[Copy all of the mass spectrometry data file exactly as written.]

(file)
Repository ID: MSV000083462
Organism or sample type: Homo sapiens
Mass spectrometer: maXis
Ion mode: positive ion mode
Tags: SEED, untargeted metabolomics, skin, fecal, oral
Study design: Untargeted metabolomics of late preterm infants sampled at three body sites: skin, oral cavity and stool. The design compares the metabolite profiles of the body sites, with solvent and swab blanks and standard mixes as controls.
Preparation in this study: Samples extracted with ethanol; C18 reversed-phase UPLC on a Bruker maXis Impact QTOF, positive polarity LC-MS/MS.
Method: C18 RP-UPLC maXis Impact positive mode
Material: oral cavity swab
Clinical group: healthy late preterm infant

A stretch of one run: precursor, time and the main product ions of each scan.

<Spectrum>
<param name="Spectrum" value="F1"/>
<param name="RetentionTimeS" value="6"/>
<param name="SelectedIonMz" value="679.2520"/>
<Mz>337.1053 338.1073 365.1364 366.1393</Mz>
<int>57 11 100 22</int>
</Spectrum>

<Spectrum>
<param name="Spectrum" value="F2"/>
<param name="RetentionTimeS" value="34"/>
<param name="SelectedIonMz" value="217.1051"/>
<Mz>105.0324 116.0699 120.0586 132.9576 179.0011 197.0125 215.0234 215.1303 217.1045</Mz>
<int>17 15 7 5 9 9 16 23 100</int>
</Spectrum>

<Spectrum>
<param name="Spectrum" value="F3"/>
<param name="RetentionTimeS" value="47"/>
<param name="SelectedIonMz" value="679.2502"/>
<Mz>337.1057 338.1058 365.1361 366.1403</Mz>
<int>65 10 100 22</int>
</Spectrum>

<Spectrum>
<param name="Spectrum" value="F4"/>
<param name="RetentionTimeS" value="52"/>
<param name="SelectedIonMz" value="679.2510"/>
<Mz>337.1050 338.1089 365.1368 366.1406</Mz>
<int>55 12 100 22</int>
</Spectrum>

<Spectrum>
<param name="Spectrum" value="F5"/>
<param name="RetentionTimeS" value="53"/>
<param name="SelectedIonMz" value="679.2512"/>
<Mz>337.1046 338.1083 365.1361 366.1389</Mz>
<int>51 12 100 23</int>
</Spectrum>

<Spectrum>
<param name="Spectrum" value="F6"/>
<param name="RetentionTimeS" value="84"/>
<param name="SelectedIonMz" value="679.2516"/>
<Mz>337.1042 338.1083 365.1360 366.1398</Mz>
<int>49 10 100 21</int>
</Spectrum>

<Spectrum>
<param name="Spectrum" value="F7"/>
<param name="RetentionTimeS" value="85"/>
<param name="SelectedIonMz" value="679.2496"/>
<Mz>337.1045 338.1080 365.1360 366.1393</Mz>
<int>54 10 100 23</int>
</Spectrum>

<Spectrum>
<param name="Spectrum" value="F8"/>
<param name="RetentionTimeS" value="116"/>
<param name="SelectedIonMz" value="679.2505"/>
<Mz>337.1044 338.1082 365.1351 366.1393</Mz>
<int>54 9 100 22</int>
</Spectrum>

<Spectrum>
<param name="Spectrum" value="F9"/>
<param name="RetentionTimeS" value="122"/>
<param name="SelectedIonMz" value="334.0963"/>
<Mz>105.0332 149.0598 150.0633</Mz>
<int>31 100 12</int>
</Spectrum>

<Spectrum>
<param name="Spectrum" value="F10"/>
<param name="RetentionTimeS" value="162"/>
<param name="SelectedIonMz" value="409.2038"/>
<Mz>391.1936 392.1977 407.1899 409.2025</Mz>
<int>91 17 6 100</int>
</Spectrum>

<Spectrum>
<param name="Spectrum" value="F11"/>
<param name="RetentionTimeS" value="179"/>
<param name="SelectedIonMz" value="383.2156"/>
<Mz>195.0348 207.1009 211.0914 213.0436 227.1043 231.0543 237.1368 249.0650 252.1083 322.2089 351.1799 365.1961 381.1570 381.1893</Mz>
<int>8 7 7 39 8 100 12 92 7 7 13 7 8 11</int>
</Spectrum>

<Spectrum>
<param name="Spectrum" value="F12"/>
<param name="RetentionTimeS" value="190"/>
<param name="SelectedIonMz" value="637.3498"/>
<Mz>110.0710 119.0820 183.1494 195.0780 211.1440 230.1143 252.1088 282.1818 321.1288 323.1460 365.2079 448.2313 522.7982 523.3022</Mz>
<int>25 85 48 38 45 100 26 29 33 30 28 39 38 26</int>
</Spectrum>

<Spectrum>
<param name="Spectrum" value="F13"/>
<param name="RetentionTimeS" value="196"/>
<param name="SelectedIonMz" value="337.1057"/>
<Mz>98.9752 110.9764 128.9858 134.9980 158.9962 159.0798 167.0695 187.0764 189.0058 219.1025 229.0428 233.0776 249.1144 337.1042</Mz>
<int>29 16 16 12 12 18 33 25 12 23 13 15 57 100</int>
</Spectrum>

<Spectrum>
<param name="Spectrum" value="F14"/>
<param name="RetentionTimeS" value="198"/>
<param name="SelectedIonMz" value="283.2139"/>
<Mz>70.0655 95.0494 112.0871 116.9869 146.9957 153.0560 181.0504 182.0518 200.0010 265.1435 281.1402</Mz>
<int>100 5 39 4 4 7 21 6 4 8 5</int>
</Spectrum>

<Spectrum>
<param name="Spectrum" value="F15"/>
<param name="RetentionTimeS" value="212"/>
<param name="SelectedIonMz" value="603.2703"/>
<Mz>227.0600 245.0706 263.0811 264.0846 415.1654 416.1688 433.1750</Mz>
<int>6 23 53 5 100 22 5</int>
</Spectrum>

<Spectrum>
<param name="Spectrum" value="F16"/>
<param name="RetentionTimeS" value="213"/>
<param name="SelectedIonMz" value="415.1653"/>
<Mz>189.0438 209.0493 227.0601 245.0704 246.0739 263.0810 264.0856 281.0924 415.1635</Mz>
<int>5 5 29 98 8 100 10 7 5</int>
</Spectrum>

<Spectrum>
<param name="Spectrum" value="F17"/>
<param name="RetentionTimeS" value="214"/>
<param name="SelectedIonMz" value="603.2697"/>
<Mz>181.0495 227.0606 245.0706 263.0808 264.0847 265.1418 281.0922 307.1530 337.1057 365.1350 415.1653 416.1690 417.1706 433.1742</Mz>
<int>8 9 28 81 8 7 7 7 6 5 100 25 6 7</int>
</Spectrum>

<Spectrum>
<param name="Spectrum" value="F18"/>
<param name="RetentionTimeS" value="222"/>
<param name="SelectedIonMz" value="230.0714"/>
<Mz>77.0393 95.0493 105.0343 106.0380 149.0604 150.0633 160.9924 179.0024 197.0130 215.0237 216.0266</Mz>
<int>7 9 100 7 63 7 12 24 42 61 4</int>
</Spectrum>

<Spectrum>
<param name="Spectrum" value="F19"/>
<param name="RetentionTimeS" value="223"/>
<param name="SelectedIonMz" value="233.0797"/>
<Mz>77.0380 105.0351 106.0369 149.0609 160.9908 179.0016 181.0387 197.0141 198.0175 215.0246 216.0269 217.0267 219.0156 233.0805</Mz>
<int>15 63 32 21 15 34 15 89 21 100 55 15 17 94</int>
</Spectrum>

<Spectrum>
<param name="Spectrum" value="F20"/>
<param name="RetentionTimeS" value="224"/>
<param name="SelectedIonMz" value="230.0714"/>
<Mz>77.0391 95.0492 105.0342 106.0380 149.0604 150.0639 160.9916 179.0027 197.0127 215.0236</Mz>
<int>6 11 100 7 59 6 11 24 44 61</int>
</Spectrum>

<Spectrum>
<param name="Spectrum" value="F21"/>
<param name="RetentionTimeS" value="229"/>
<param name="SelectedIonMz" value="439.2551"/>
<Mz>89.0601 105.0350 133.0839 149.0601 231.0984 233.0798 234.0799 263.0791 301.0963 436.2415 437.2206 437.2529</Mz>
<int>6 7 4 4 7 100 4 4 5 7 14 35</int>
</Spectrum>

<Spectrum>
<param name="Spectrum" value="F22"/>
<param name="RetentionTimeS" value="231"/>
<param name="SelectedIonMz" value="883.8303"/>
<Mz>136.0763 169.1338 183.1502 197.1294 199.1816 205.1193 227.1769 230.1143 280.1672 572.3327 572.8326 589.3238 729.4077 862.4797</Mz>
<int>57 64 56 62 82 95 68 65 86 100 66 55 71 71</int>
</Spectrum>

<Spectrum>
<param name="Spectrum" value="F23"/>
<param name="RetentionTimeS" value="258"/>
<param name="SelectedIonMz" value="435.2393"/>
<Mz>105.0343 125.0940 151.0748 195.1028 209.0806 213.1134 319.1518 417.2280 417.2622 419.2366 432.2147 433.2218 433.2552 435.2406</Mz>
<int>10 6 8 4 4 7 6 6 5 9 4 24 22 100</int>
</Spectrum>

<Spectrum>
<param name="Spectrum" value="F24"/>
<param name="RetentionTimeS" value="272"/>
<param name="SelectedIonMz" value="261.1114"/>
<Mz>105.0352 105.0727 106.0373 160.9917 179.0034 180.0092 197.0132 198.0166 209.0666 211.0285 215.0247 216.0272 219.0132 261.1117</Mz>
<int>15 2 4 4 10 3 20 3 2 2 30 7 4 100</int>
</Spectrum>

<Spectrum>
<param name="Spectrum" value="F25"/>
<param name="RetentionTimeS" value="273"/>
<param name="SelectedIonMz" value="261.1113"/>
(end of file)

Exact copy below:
Repository ID: MSV000083462
Organism or sample type: Homo sapiens
Mass spectrometer: maXis
Ion mode: positive ion mode
Tags: SEED, untargeted metabolomics, skin, fecal, oral
Study design: Untargeted metabolomics of late preterm infants sampled at three body sites: skin, oral cavity and stool. The design compares the metabolite profiles of the body sites, with solvent and swab blanks and standard mixes as controls.
Preparation in this study: Samples extracted with ethanol; C18 reversed-phase UPLC on a Bruker maXis Impact QTOF, positive polarity LC-MS/MS.
Method: C18 RP-UPLC maXis Impact positive mode
Material: oral cavity swab
Clinical group: healthy late preterm infant

A stretch of one run: precursor, time and the main product ions of each scan.

<Spectrum>
<param name="Spectrum" value="F1"/>
<param name="RetentionTimeS" value="6"/>
<param name="SelectedIonMz" value="679.2520"/>
<Mz>337.1053 338.1073 365.1364 366.1393</Mz>
<int>57 11 100 22</int>
</Spectrum>

<Spectrum>
<param name="Spectrum" value="F2"/>
<param name="RetentionTimeS" value="34"/>
<param name="SelectedIonMz" value="217.1051"/>
<Mz>105.0324 116.0699 120.0586 132.9576 179.0011 197.0125 215.0234 215.1303 217.1045</Mz>
<int>17 15 7 5 9 9 16 23 100</int>
</Spectrum>

<Spectrum>
<param name="Spectrum" value="F3"/>
<param name="RetentionTimeS" value="47"/>
<param name="SelectedIonMz" value="679.2502"/>
<Mz>337.1057 338.1058 365.1361 366.1403</Mz>
<int>65 10 100 22</int>
</Spectrum>

<Spectrum>
<param name="Spectrum" value="F4"/>
<param name="RetentionTimeS" value="52"/>
<param name="SelectedIonMz" value="679.2510"/>
<Mz>337.1050 338.1089 365.1368 366.1406</Mz>
<int>55 12 100 22</int>
</Spectrum>

<Spectrum>
<param name="Spectrum" value="F5"/>
<param name="RetentionTimeS" value="53"/>
<param name="SelectedIonMz" value="679.2512"/>
<Mz>337.1046 338.1083 365.1361 366.1389</Mz>
<int>51 12 100 23</int>
</Spectrum>

<Spectrum>
<param name="Spectrum" value="F6"/>
<param name="RetentionTimeS" value="84"/>
<param name="SelectedIonMz" value="679.2516"/>
<Mz>337.1042 338.1083 365.1360 366.1398</Mz>
<int>49 10 100 21</int>
</Spectrum>

<Spectrum>
<param name="Spectrum" value="F7"/>
<param name="RetentionTimeS" value="85"/>
<param name="SelectedIonMz" value="679.2496"/>
<Mz>337.1045 338.1080 365.1360 366.1393</Mz>
<int>54 10 100 23</int>
</Spectrum>

<Spectrum>
<param name="Spectrum" value="F8"/>
<param name="RetentionTimeS" value="116"/>
<param name="SelectedIonMz" value="679.2505"/>
<Mz>337.1044 338.1082 365.1351 366.1393</Mz>
<int>54 9 100 22</int>
</Spectrum>

<Spectrum>
<param name="Spectrum" value="F9"/>
<param name="RetentionTimeS" value="122"/>
<param name="SelectedIonMz" value="334.0963"/>
<Mz>105.0332 149.0598 150.0633</Mz>
<int>31 100 12</int>
</Spectrum>

<Spectrum>
<param name="Spectrum" value="F10"/>
<param name="RetentionTimeS" value="162"/>
<param name="SelectedIonMz" value="409.2038"/>
<Mz>391.1936 392.1977 407.1899 409.2025</Mz>
<int>91 17 6 100</int>
</Spectrum>

<Spectrum>
<param name="Spectrum" value="F11"/>
<param name="RetentionTimeS" value="179"/>
<param name="SelectedIonMz" value="383.2156"/>
<Mz>195.0348 207.1009 211.0914 213.0436 227.1043 231.0543 237.1368 249.0650 252.1083 322.2089 351.1799 365.1961 381.1570 381.1893</Mz>
<int>8 7 7 39 8 100 12 92 7 7 13 7 8 11</int>
</Spectrum>

<Spectrum>
<param name="Spectrum" value="F12"/>
<param name="RetentionTimeS" value="190"/>
<param name="SelectedIonMz" value="637.3498"/>
<Mz>110.0710 119.0820 183.1494 195.0780 211.1440 230.1143 252.1088 282.1818 321.1288 323.1460 365.2079 448.2313 522.7982 523.3022</Mz>
<int>25 85 48 38 45 100 26 29 33 30 28 39 38 26</int>
</Spectrum>

<Spectrum>
<param name="Spectrum" value="F13"/>
<param name="RetentionTimeS" value="196"/>
<param name="SelectedIonMz" value="337.1057"/>
<Mz>98.9752 110.9764 128.9858 134.9980 158.9962 159.0798 167.0695 187.0764 189.0058 219.1025 229.0428 233.0776 249.1144 337.1042</Mz>
<int>29 16 16 12 12 18 33 25 12 23 13 15 57 100</int>
</Spectrum>

<Spectrum>
<param name="Spectrum" value="F14"/>
<param name="RetentionTimeS" value="198"/>
<param name="SelectedIonMz" value="283.2139"/>
<Mz>70.0655 95.0494 112.0871 116.9869 146.9957 153.0560 181.0504 182.0518 200.0010 265.1435 281.1402</Mz>
<int>100 5 39 4 4 7 21 6 4 8 5</int>
</Spectrum>

<Spectrum>
<param name="Spectrum" value="F15"/>
<param name="RetentionTimeS" value="212"/>
<param name="SelectedIonMz" value="603.2703"/>
<Mz>227.0600 245.0706 263.0811 264.0846 415.1654 416.1688 433.1750</Mz>
<int>6 23 53 5 100 22 5</int>
</Spectrum>

<Spectrum>
<param name="Spectrum" value="F16"/>
<param name="RetentionTimeS" value="213"/>
<param name="SelectedIonMz" value="415.1653"/>
<Mz>189.0438 209.0493 227.0601 245.0704 246.0739 263.0810 264.0856 281.0924 415.1635</Mz>
<int>5 5 29 98 8 100 10 7 5</int>
</Spectrum>

<Spectrum>
<param name="Spectrum" value="F17"/>
<param name="RetentionTimeS" value="214"/>
<param name="SelectedIonMz" value="603.2697"/>
<Mz>181.0495 227.0606 245.0706 263.0808 264.0847 265.1418 281.0922 307.1530 337.1057 365.1350 415.1653 416.1690 417.1706 433.1742</Mz>
<int>8 9 28 81 8 7 7 7 6 5 100 25 6 7</int>
</Spectrum>

<Spectrum>
<param name="Spectrum" value="F18"/>
<param name="RetentionTimeS" value="222"/>
<param name="SelectedIonMz" value="230.0714"/>
<Mz>77.0393 95.0493 105.0343 106.0380 149.0604 150.0633 160.9924 179.0024 197.0130 215.0237 216.0266</Mz>
<int>7 9 100 7 63 7 12 24 42 61 4</int>
</Spectrum>

<Spectrum>
<param name="Spectrum" value="F19"/>
<param name="RetentionTimeS" value="223"/>
<param name="SelectedIonMz" value="233.0797"/>
<Mz>77.0380 105.0351 106.0369 149.0609 160.9908 179.0016 181.0387 197.0141 198.0175 215.0246 216.0269 217.0267 219.0156 233.0805</Mz>
<int>15 63 32 21 15 34 15 89 21 100 55 15 17 94</int>
</Spectrum>

<Spectrum>
<param name="Spectrum" value="F20"/>
<param name="RetentionTimeS" value="224"/>
<param name="SelectedIonMz" value="230.0714"/>
<Mz>77.0391 95.0492 105.0342 106.0380 149.0604 150.0639 160.9916 179.0027 197.0127 215.0236</Mz>
<int>6 11 100 7 59 6 11 24 44 61</int>
</Spectrum>

<Spectrum>
<param name="Spectrum" value="F21"/>
<param name="RetentionTimeS" value="229"/>
<param name="SelectedIonMz" value="439.2551"/>
<Mz>89.0601 105.0350 133.0839 149.0601 231.0984 233.0798 234.0799 263.0791 301.0963 436.2415 437.2206 437.2529</Mz>
<int>6 7 4 4 7 100 4 4 5 7 14 35</int>
</Spectrum>

<Spectrum>
<param name="Spectrum" value="F22"/>
<param name="RetentionTimeS" value="231"/>
<param name="SelectedIonMz" value="883.8303"/>
<Mz>136.0763 169.1338 183.1502 197.1294 199.1816 205.1193 227.1769 230.1143 280.1672 572.3327 572.8326 589.3238 729.4077 862.4797</Mz>
<int>57 64 56 62 82 95 68 65 86 100 66 55 71 71</int>
</Spectrum>

<Spectrum>
<param name="Spectrum" value="F23"/>
<param name="RetentionTimeS" value="258"/>
<param name="SelectedIonMz" value="435.2393"/>
<Mz>105.0343 125.0940 151.0748 195.1028 209.0806 213.1134 319.1518 417.2280 417.2622 419.2366 432.2147 433.2218 433.2552 435.2406</Mz>
<int>10 6 8 4 4 7 6 6 5 9 4 24 22 100</int>
</Spectrum>

<Spectrum>
<param name="Spectrum" value="F24"/>
<param name="RetentionTimeS" value="272"/>
<param name="SelectedIonMz" value="261.1114"/>
<Mz>105.0352 105.0727 106.0373 160.9917 179.0034 180.0092 197.0132 198.0166 209.0666 211.0285 215.0247 216.0272 219.0132 261.1117</Mz>
<int>15 2 4 4 10 3 20 3 2 2 30 7 4 100</int>
</Spectrum>

<Spectrum>
<param name="Spectrum" value="F25"/>
<param name="RetentionTimeS" value="273"/>
<param name="SelectedIonMz" value="261.1113"/>